In science, a theory is a set of ideas, concepts, principles, or methods used to explain a wide set of observed facts. [1] The following is a noted quote on theories in general by Arthur Eddington, from his 1928 The Nature of the Physical World: [2]

“If someone points out to you that your pet theory of the universe is in disagreement with Maxwell’s equations — then so much the worse for Maxwell's equations. If it is found to be contradicted by observation — well, these experimentalists do bungle things sometimes. But if your theory is found to be against the second law of thermodynamics I can give you no hope; there is nothing for it but to collapse in deepest humiliation.”

which generally means that any theory that contradicts the second law is in fact a defunct theory.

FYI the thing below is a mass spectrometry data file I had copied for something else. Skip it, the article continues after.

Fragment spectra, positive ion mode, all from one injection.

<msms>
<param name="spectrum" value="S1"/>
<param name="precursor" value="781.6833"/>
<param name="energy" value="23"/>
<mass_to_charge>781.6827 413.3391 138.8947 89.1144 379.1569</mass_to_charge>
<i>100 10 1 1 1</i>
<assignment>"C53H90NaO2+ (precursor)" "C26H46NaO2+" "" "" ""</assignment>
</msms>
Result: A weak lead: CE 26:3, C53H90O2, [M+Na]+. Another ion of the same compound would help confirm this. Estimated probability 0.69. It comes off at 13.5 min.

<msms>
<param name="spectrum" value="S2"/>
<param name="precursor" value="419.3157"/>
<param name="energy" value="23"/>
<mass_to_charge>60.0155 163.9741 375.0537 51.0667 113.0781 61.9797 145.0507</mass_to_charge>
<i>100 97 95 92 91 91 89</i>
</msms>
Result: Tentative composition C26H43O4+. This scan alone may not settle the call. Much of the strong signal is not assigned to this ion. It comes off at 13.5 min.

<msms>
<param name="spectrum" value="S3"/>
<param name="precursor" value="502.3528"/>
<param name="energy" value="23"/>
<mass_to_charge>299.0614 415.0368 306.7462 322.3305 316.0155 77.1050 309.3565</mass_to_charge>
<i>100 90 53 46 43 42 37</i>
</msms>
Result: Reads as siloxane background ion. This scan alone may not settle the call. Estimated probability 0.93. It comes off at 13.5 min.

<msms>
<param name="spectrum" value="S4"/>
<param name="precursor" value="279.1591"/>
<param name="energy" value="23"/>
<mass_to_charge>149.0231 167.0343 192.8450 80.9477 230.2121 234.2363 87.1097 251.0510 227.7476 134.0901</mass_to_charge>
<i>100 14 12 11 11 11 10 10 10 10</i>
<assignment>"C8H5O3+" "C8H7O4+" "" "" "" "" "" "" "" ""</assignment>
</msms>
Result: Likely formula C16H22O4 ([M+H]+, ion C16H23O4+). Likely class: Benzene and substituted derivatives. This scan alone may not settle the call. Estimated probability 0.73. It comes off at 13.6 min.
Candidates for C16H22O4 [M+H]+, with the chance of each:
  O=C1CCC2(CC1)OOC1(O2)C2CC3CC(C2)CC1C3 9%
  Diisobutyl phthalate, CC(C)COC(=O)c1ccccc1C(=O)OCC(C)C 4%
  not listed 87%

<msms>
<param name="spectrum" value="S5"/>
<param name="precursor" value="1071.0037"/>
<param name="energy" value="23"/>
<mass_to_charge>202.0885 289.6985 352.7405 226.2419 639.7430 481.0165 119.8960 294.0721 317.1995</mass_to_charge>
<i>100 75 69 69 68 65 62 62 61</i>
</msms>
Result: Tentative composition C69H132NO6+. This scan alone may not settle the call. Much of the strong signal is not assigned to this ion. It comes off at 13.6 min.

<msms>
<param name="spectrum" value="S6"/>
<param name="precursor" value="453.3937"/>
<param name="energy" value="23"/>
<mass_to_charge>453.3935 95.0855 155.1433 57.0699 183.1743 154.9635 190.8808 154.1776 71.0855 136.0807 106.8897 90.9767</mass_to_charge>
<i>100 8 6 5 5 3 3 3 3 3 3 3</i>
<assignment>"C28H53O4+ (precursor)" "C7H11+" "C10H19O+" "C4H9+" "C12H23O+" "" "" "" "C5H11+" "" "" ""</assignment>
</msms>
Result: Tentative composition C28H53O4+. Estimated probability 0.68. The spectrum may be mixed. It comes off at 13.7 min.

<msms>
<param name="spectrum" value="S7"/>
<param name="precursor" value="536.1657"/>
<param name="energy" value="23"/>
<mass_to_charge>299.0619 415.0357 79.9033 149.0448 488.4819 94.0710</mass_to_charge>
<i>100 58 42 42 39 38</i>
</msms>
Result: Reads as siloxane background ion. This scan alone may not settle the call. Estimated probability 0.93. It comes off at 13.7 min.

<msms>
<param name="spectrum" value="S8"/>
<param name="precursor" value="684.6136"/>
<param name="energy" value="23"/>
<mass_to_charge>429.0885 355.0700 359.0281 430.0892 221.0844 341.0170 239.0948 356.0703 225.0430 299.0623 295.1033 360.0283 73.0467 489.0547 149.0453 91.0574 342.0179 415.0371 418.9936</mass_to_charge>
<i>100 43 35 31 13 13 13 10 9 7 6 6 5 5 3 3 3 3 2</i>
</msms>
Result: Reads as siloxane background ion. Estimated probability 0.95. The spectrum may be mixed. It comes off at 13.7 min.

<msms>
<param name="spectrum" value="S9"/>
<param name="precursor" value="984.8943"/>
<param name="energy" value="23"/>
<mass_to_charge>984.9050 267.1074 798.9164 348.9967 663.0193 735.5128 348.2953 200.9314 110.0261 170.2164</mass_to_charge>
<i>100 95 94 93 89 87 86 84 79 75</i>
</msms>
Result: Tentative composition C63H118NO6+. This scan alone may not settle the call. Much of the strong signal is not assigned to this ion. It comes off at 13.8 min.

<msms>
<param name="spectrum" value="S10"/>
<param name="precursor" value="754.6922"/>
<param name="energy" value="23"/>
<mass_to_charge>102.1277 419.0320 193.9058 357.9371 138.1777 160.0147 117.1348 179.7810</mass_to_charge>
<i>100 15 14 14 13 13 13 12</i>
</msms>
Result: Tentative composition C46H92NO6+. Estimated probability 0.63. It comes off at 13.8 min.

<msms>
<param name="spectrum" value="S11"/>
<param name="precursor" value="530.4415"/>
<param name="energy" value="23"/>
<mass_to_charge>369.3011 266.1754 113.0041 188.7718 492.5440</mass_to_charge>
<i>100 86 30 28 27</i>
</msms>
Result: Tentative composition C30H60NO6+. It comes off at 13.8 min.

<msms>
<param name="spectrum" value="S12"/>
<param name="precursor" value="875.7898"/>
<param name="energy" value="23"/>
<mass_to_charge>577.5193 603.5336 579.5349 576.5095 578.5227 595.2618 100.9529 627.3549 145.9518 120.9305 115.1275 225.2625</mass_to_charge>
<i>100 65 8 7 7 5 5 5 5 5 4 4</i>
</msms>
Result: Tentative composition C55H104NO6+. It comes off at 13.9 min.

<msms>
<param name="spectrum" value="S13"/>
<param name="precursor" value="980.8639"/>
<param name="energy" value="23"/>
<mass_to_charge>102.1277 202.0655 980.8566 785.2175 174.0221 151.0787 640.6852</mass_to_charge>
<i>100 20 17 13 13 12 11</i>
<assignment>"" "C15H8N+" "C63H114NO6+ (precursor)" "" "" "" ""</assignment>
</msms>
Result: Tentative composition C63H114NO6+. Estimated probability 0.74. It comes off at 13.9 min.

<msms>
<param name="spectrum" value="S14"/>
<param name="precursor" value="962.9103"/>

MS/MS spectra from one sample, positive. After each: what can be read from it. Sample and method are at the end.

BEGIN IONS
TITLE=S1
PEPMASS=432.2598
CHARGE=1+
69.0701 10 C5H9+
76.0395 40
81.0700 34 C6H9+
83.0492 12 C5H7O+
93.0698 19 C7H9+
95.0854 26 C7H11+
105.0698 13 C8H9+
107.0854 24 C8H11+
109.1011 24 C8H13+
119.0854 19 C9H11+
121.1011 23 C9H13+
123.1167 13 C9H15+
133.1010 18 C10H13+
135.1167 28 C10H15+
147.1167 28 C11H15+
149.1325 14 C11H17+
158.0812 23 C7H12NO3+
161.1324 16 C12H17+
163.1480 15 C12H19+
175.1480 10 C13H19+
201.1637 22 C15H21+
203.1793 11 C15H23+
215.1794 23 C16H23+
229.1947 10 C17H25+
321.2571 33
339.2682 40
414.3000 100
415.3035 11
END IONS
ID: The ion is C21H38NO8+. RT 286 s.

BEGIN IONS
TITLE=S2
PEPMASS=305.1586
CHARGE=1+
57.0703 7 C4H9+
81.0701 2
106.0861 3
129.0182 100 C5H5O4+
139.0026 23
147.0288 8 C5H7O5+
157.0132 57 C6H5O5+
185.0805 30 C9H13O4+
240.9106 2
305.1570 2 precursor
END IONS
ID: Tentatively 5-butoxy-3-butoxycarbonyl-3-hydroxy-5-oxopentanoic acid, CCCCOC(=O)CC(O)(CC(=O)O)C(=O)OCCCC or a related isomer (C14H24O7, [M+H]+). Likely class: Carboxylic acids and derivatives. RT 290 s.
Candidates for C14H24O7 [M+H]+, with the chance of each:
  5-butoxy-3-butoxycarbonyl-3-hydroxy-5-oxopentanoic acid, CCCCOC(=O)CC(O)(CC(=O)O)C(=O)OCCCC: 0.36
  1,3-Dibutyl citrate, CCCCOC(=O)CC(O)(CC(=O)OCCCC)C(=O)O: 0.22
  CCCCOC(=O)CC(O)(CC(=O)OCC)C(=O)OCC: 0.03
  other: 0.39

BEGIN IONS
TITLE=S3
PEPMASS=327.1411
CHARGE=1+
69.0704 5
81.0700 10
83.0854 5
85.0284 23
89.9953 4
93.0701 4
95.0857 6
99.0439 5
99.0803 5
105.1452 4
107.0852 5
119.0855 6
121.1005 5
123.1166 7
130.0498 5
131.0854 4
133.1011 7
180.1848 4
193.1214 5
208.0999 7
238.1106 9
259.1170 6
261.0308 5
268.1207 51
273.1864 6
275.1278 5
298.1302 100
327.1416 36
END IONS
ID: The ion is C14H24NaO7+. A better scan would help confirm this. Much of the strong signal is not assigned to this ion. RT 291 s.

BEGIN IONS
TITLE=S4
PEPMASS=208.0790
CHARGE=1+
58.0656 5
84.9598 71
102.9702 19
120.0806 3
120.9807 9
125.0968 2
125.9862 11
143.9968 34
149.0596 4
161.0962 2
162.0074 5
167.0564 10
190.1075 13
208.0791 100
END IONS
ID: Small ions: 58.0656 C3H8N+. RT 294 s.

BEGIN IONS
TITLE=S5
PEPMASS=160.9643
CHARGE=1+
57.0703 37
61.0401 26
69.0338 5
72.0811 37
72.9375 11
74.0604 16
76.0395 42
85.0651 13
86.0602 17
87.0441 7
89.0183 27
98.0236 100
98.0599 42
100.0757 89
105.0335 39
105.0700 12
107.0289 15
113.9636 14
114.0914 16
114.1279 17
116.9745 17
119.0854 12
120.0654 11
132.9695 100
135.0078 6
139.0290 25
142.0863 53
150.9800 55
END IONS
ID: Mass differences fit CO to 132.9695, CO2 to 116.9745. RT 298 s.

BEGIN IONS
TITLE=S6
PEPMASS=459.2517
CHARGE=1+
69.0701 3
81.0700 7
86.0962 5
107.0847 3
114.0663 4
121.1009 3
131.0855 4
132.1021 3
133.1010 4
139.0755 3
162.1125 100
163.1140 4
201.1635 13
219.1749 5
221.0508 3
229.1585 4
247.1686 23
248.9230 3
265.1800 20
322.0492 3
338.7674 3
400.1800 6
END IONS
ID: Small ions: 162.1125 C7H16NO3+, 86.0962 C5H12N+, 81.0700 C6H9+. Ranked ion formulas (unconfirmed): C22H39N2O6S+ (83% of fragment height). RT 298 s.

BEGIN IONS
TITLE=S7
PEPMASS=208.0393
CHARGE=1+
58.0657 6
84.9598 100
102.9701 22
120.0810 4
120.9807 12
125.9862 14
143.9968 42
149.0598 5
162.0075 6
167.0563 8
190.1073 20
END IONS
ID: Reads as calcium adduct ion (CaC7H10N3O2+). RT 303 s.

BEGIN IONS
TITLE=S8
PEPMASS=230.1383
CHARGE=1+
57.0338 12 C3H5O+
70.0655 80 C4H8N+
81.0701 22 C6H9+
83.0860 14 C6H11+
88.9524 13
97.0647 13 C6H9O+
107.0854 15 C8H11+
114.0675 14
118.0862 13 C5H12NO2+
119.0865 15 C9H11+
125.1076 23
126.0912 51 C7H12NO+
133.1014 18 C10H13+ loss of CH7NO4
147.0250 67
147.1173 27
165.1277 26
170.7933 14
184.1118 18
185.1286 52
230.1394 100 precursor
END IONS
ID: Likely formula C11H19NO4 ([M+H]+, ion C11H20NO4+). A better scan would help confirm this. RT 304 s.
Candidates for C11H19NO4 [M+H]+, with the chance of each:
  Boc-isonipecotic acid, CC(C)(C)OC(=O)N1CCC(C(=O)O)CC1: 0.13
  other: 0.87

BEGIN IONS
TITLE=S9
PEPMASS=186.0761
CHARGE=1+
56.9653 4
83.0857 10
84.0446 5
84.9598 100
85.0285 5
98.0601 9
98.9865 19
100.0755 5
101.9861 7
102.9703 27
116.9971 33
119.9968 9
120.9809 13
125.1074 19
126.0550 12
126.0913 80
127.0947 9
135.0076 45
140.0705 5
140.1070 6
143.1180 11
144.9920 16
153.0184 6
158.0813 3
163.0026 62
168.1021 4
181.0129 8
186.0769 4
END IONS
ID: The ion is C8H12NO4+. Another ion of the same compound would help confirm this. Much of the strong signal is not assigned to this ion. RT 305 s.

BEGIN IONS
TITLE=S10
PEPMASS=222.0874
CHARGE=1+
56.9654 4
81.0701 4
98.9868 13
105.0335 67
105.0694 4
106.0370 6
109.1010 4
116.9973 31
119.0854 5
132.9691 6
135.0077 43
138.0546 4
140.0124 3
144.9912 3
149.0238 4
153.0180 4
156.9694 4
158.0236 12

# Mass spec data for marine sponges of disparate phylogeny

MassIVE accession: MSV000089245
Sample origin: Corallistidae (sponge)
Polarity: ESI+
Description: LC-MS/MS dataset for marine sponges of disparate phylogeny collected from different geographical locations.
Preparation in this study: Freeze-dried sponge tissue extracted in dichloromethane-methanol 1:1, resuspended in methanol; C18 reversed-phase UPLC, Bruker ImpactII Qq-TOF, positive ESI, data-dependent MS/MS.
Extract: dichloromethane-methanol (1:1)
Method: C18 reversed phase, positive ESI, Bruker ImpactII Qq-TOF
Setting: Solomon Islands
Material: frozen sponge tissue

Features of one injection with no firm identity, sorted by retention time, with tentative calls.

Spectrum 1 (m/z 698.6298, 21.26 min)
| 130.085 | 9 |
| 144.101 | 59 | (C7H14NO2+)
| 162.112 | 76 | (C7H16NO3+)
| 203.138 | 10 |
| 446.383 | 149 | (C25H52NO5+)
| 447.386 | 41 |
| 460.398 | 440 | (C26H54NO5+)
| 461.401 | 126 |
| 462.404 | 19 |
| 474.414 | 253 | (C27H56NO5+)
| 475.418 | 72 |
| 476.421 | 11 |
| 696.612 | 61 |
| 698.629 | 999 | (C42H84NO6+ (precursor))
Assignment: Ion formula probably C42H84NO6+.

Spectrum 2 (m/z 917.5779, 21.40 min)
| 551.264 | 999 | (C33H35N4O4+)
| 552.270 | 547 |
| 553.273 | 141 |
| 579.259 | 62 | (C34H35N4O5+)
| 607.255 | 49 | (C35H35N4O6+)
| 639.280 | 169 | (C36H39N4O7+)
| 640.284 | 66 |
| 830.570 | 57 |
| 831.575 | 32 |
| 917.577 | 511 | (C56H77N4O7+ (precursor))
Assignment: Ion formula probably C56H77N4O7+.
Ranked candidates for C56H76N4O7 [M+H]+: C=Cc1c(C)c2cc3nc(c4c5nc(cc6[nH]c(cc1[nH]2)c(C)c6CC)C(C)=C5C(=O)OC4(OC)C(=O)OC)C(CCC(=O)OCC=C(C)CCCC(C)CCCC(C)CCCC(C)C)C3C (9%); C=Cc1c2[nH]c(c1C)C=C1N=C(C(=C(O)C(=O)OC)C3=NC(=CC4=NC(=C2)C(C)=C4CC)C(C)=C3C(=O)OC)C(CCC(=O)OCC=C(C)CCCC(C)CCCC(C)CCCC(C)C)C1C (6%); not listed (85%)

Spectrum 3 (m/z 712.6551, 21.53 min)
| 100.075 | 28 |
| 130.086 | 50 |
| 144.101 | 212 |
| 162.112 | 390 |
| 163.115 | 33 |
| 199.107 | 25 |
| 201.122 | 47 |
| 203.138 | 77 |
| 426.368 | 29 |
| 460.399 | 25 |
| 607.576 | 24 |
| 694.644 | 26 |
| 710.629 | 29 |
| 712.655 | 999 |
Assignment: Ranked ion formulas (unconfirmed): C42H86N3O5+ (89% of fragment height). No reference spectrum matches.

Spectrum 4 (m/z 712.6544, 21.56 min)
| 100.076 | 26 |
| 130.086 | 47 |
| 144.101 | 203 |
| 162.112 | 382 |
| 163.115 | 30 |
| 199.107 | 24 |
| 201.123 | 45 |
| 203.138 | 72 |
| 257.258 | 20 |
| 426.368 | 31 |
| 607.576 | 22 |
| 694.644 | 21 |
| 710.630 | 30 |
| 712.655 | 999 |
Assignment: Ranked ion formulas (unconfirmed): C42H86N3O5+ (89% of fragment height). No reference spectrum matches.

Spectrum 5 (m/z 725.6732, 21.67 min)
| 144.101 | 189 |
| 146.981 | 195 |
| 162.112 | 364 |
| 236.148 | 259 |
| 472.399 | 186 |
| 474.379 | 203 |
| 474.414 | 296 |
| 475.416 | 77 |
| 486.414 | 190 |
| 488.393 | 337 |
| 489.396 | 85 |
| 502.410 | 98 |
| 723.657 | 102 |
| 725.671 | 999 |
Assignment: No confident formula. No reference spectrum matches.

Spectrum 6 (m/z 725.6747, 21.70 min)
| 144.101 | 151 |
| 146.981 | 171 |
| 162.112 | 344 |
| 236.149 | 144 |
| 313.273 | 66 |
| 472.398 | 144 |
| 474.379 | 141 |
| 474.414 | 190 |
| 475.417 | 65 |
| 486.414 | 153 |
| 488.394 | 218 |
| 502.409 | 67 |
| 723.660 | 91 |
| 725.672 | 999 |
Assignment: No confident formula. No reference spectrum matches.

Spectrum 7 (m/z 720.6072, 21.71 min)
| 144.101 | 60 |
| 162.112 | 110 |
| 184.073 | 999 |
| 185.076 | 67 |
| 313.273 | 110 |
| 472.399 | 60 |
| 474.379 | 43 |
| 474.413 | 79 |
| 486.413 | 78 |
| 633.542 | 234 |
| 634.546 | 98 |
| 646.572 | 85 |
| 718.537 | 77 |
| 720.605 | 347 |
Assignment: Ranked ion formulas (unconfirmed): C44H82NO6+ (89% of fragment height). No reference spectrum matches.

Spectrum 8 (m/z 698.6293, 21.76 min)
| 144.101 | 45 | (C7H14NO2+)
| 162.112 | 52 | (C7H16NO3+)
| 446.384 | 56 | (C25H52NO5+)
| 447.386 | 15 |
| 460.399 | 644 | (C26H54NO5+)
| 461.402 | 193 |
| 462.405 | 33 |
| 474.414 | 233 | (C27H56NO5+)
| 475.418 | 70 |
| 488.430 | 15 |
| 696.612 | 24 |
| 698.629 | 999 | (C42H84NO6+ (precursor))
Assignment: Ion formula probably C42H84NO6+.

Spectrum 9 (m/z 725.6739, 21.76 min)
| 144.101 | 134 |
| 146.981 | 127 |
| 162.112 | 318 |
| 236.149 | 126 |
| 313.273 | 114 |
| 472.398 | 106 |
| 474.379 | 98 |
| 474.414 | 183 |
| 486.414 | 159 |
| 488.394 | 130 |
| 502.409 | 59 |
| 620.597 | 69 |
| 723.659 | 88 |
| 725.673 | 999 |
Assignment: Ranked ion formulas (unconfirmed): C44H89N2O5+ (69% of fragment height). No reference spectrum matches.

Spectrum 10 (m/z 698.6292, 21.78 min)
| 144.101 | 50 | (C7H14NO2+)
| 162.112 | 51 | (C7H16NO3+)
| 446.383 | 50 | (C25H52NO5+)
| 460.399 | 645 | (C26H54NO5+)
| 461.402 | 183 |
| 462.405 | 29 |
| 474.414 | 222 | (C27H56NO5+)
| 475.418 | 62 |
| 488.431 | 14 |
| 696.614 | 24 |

Examples
Theories connected to the subject of thermodynamics, human thermodynamics, chemistry, or human chemistry include: caloric theory, mechanical theory, theory of heat, kinetic theory, information theory, collision theory, mechanical theory of heat, reaction match theory, Porteus theory of happiness, combination lock theory, endorphin theory of love, thermodynamic theory of the evolution of living beings, human molecular orbital theory, among others.

References
1. Clark, John O.E. (2004). The Essential Dictionary of Science. Barnes & Noble.
2. Eddington, Arthur S. (1928). The Nature of the Physical World (pg. 74). Cambridge: Cambridge University Press.

Further reading
‚óŹ Bothamley, Jennifer. (2002). Dictionary of Theories: One Stop to more than 5,000 Theories. Visible Ink Press.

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